Slide-Seq Hits the Spatial Biology Market, Sparking Curiosity

Quick Look

Spatial transcriptomics is a game-changer in genomics. Some cool technologies like MERFISH and FISSEQ have laid the groundwork. In 2019, Fei Chen, Sam Rodriques, and Evan Macosko at the Broad Institute came up with Slide-seq. This tech doesn’t require much more than a sequencer and offers sharp resolution with its tiny barcoded beads.

Right after they published their paper, they got bombarded with requests from other labs. Chen felt overwhelmed but was eager to put this tool in more hands. He wanted it to be used widely, but selling it as a product was tricky. Venture capitalists weren’t on board with selling it directly to researchers.

When the pandemic hit, Slide-seq got stuck in the lab, though Chen’s group kept improving it. Then in early 2021, Fei Chen had a chance meeting with Steve Fodor, co-founder of Affymetrix. They clicked, and along with Ari Chaney and Christina Fan, they formed Curio Bioscience.

By 2023, Curio Bioscience launched Seeker, the evolved version of Slide-seq. It comes as a kit with eight Seeker tiles, reagents, and data files for bead barcodes and spatial locations. Chen now believes the tech is mature and the timing perfect as the excitement for spatial transcriptomics has grown.

There are other similar spatial methods, like the highest resolution Stereo-seq by BGI-Research and 10X Genomics’s Visium. Stereo-Seq needs an MGI sequencer and is not available commercially yet, while Visium is the popular go-to spatial tech.

Slide-seq and now Seeker serve researchers in single-cell biology, tumor microenvironments, and developmental biology. It’s also beneficial for those working with non-traditional model organisms. I caught up with some scientists to hear their thoughts:

Diving into Uncharted Waters

Researchers like Anoja Perera from the Stowers Institute for Medical Research love Seeker for its versatility. Working on a variety of organisms, they switched entirely to Seeker from Slide-seq and 10X Genomics Visium. She shared with me how easy it was to transition to Seeker and the flexibility it offers. Their samples ranged from zebrafish to planaria.

Her small concern lies in whether Curio can keep up with production. Spatial technologies require a strong histology and molecular biology team, and labs new to spatial methods might need more training from Curio.

Angela Pisco at the Chan Zuckerberg Biohub leads a project on building a reference atlas using single cells. She’s been incorporating spatial data since 2021 and recently started using Seeker. Unlike some platforms, Seeker doesn’t work with formalin-fixed samples, and there’s no tissue image capture, making comparisons tricky. But Pisco values its high signal-to-noise ratio.

Even in the absence of imaging, the potential in spatial transcriptomics remains thrilling.

The Only Way Forward

Kelvin Chen of Osaka University, who focuses on immunology, used to find other spatial technologies either low in resolution or too pricey. Without knowing Chen, Macosko, or Rodriques, his introduction to Seeker came through Curio’s director of business development. Now utilizing Seeker, he highlights its ease of use for someone experienced with library prep.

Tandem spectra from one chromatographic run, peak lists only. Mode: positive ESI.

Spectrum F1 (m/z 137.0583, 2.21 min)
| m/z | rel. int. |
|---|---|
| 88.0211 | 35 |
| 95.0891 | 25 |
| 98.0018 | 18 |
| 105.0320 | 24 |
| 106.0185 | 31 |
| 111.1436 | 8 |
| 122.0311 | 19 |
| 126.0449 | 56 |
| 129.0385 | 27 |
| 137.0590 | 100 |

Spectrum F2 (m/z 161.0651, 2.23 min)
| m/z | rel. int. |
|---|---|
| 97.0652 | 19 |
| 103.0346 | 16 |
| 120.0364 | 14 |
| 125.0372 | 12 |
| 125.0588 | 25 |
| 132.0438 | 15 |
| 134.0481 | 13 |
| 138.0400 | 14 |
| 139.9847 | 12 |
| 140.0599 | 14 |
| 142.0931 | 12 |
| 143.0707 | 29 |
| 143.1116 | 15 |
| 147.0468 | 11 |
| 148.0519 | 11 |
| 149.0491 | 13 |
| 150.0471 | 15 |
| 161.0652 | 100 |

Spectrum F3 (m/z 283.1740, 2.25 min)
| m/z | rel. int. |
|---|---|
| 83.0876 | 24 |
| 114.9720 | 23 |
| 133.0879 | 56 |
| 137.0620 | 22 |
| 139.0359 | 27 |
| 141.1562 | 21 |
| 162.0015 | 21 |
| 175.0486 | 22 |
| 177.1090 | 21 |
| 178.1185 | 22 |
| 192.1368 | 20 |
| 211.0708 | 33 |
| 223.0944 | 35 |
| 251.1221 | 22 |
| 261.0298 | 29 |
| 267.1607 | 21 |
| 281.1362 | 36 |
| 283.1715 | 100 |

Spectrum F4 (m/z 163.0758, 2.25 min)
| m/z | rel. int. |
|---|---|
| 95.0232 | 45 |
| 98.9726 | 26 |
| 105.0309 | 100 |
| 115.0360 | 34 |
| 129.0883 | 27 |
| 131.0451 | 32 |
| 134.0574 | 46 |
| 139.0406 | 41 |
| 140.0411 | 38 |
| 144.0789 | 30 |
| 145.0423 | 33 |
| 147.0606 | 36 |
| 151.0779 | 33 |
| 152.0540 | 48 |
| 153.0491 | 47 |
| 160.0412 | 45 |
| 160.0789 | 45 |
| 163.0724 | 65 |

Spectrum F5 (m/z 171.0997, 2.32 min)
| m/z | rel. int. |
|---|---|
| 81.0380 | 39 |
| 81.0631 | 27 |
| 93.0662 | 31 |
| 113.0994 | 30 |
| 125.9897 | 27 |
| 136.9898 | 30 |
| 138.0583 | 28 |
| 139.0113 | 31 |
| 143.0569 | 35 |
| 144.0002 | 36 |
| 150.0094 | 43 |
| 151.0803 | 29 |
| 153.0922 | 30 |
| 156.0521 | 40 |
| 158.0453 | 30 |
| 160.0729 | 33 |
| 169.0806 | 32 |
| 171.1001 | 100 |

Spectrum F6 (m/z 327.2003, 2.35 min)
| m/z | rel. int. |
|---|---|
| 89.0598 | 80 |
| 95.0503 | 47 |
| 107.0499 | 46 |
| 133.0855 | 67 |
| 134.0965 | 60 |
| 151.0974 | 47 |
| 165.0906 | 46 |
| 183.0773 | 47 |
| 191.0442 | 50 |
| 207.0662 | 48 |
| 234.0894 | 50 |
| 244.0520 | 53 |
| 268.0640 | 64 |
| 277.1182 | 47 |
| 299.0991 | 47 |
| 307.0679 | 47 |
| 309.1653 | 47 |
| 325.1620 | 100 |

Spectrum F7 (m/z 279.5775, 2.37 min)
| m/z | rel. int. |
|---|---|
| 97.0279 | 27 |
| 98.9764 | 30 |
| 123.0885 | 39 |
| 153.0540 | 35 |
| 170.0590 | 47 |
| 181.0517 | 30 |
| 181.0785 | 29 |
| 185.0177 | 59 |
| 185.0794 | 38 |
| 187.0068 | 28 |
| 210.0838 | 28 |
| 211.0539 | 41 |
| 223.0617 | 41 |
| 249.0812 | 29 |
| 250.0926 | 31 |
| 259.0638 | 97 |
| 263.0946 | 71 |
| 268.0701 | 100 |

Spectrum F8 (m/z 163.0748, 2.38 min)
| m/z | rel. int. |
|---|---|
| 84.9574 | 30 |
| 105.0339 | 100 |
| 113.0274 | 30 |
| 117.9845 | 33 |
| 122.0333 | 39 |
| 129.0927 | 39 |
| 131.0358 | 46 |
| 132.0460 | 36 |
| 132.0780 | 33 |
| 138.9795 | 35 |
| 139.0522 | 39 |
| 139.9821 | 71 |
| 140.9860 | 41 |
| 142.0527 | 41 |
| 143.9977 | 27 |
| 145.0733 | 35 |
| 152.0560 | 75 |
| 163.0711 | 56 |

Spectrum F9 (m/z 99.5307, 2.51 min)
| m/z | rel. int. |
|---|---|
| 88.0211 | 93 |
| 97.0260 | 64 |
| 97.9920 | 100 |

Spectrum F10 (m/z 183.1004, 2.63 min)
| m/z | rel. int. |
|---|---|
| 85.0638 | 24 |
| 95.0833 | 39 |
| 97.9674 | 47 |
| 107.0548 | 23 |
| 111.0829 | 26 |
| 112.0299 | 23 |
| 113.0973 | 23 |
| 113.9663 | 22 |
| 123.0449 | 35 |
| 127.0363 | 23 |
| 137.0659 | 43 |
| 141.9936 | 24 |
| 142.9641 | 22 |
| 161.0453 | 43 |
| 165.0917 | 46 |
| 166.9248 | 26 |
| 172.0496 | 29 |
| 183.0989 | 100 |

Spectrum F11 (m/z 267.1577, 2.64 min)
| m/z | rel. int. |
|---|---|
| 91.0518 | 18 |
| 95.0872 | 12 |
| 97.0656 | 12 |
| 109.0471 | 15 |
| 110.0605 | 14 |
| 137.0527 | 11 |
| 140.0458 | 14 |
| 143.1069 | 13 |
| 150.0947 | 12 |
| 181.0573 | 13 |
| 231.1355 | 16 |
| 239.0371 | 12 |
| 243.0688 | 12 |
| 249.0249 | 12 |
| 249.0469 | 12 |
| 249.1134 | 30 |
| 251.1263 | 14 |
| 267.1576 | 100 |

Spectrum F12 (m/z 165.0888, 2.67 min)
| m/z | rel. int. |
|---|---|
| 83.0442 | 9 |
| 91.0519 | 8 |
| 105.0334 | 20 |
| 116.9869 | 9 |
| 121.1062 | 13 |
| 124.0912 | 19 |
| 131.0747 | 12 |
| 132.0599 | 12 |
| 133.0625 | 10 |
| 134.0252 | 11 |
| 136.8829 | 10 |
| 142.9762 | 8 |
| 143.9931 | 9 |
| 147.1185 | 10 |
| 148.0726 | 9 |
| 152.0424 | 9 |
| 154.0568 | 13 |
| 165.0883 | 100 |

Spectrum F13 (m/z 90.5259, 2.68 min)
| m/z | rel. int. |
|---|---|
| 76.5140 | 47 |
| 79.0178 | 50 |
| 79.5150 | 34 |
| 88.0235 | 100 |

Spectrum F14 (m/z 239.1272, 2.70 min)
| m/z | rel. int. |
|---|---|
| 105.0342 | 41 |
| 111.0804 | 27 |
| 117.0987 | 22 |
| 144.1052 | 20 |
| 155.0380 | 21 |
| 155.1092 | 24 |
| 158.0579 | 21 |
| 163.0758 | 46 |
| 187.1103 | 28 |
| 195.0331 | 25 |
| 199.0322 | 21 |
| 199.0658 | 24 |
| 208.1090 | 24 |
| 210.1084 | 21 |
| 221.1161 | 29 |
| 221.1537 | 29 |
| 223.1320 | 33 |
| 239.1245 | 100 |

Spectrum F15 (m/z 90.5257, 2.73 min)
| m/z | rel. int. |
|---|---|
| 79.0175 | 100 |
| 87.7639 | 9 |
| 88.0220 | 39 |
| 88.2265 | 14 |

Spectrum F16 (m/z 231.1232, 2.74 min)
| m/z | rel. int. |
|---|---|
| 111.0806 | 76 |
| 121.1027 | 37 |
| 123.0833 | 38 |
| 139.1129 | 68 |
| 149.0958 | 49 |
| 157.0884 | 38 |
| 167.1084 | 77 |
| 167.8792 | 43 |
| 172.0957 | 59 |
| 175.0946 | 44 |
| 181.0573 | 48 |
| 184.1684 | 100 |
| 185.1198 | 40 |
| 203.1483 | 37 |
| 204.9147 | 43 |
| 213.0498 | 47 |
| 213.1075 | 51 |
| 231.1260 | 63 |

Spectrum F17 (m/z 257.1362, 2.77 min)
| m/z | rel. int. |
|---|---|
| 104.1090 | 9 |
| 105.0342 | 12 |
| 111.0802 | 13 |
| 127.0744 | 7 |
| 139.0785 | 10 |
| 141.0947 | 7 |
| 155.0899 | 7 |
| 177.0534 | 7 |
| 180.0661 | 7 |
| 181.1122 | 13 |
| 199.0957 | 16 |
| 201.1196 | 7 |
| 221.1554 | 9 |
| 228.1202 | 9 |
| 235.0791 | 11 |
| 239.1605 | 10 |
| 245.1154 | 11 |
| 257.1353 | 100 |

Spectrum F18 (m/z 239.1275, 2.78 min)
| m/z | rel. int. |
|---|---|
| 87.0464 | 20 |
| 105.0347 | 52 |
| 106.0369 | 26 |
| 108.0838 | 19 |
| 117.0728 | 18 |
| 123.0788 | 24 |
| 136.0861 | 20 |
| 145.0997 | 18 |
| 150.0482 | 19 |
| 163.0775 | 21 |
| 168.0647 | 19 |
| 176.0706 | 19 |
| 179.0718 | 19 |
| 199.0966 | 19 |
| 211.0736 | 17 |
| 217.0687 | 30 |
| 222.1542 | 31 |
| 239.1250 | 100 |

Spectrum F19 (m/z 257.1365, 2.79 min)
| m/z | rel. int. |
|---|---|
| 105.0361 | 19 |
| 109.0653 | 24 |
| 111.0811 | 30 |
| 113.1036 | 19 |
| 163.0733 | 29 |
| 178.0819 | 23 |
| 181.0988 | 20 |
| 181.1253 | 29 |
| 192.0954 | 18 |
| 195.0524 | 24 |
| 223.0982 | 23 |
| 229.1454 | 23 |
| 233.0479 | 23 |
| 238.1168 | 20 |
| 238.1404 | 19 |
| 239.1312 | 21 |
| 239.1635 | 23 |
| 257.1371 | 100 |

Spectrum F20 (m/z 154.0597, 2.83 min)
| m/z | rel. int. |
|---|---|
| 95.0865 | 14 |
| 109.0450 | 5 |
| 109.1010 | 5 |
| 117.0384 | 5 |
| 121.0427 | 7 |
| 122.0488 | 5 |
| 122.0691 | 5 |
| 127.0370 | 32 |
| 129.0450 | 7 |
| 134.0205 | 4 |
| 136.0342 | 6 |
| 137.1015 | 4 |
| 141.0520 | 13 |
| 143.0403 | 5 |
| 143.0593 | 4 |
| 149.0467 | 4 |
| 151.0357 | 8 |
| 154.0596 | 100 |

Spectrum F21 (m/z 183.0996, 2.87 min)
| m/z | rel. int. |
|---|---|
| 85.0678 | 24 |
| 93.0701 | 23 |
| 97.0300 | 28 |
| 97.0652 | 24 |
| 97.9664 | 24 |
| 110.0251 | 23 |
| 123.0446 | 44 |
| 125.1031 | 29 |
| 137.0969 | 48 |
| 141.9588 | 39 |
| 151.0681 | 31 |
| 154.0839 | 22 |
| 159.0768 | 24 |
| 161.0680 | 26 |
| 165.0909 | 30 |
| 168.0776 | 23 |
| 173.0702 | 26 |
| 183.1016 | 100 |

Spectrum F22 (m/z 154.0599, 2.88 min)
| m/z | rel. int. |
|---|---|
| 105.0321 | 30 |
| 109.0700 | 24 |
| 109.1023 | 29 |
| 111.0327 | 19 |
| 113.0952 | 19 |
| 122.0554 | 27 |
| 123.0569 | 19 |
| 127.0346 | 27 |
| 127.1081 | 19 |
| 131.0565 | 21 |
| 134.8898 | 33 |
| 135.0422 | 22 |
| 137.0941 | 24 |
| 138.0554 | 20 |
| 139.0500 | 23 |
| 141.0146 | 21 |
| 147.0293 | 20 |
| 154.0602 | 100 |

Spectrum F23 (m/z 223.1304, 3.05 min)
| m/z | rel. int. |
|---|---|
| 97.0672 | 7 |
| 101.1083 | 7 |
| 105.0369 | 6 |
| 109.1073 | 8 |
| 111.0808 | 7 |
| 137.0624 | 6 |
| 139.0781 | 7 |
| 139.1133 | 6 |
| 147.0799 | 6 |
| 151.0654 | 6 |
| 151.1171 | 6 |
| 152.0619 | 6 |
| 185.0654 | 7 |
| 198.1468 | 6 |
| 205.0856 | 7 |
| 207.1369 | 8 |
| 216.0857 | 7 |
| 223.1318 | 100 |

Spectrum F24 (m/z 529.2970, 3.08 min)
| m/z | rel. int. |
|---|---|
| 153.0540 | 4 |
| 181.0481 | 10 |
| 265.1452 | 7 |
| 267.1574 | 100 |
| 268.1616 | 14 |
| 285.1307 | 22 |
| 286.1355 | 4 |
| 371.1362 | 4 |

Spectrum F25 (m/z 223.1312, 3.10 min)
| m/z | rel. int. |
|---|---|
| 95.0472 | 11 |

Despite some difficulties in histology and tile size, the high resolution offered by Seeker sometimes overwhelmed their computational resources. Overall, Chen’s enthusiasm for its potential is evident.

Fei Chen eagerly awaits to see how others will use Seeker. He looks forward to directing more requests to Curio and plans to keep innovating in his lab.

Key Features

  • Technology: Slide-seq has evolved to Seeker.
  • Developers: Fei Chen, Sam Rodriques, and Evan Macosko from the Broad Institute.
  • Launch: 2023 by Curio Bioscience.
  • Application: Fits single-cell studies, tumor biology, developmental biology, and non-model organisms.
  • Resolution: High, with precise barcoded beads.
  • Other Technologies: Stereo-seq and 10X Genomics Visium.

Sample Workflow

  1. Preparation: Researchers start with fresh frozen samples.
  2. Reagents: Use provided kits and bead barcodes.
  3. Sequencing: Feed it into a sequencer.
  4. Analysis: Data includes spatial location info.


  • Broad application to various organisms.
  • Flexibility in samples.
  • High-resolution data.


  • No support for formalin-fixed samples.
  • Lack of morphological image capture.

Spatial transcriptomics is still pushing boundaries and evolving. With Seeker now available, it holds exciting potential for pushing the limits of what we know about the spatial context of gene expression.

High-Precision Tools

  • Bead Barcodes: For precise spatial location info.
  • Seeker Tiles: Small tiles but high in detail.

These tools make it easier to explore tissue biology at an unmatched level of resolution. Scientists can now see the spatial context like never before.

Overcoming Hurdles

  • Histology: Critical for success.
  • Training: Needed for labs new to spatial methods.

As Seeker continues to develop, further improvements and adjustments will likely address existing limitations.

I can’t wait to see how this technology will unfold and what new discoveries it will lead to. From cancer to developmental biology, the sky’s the limit with spatial transcriptomics.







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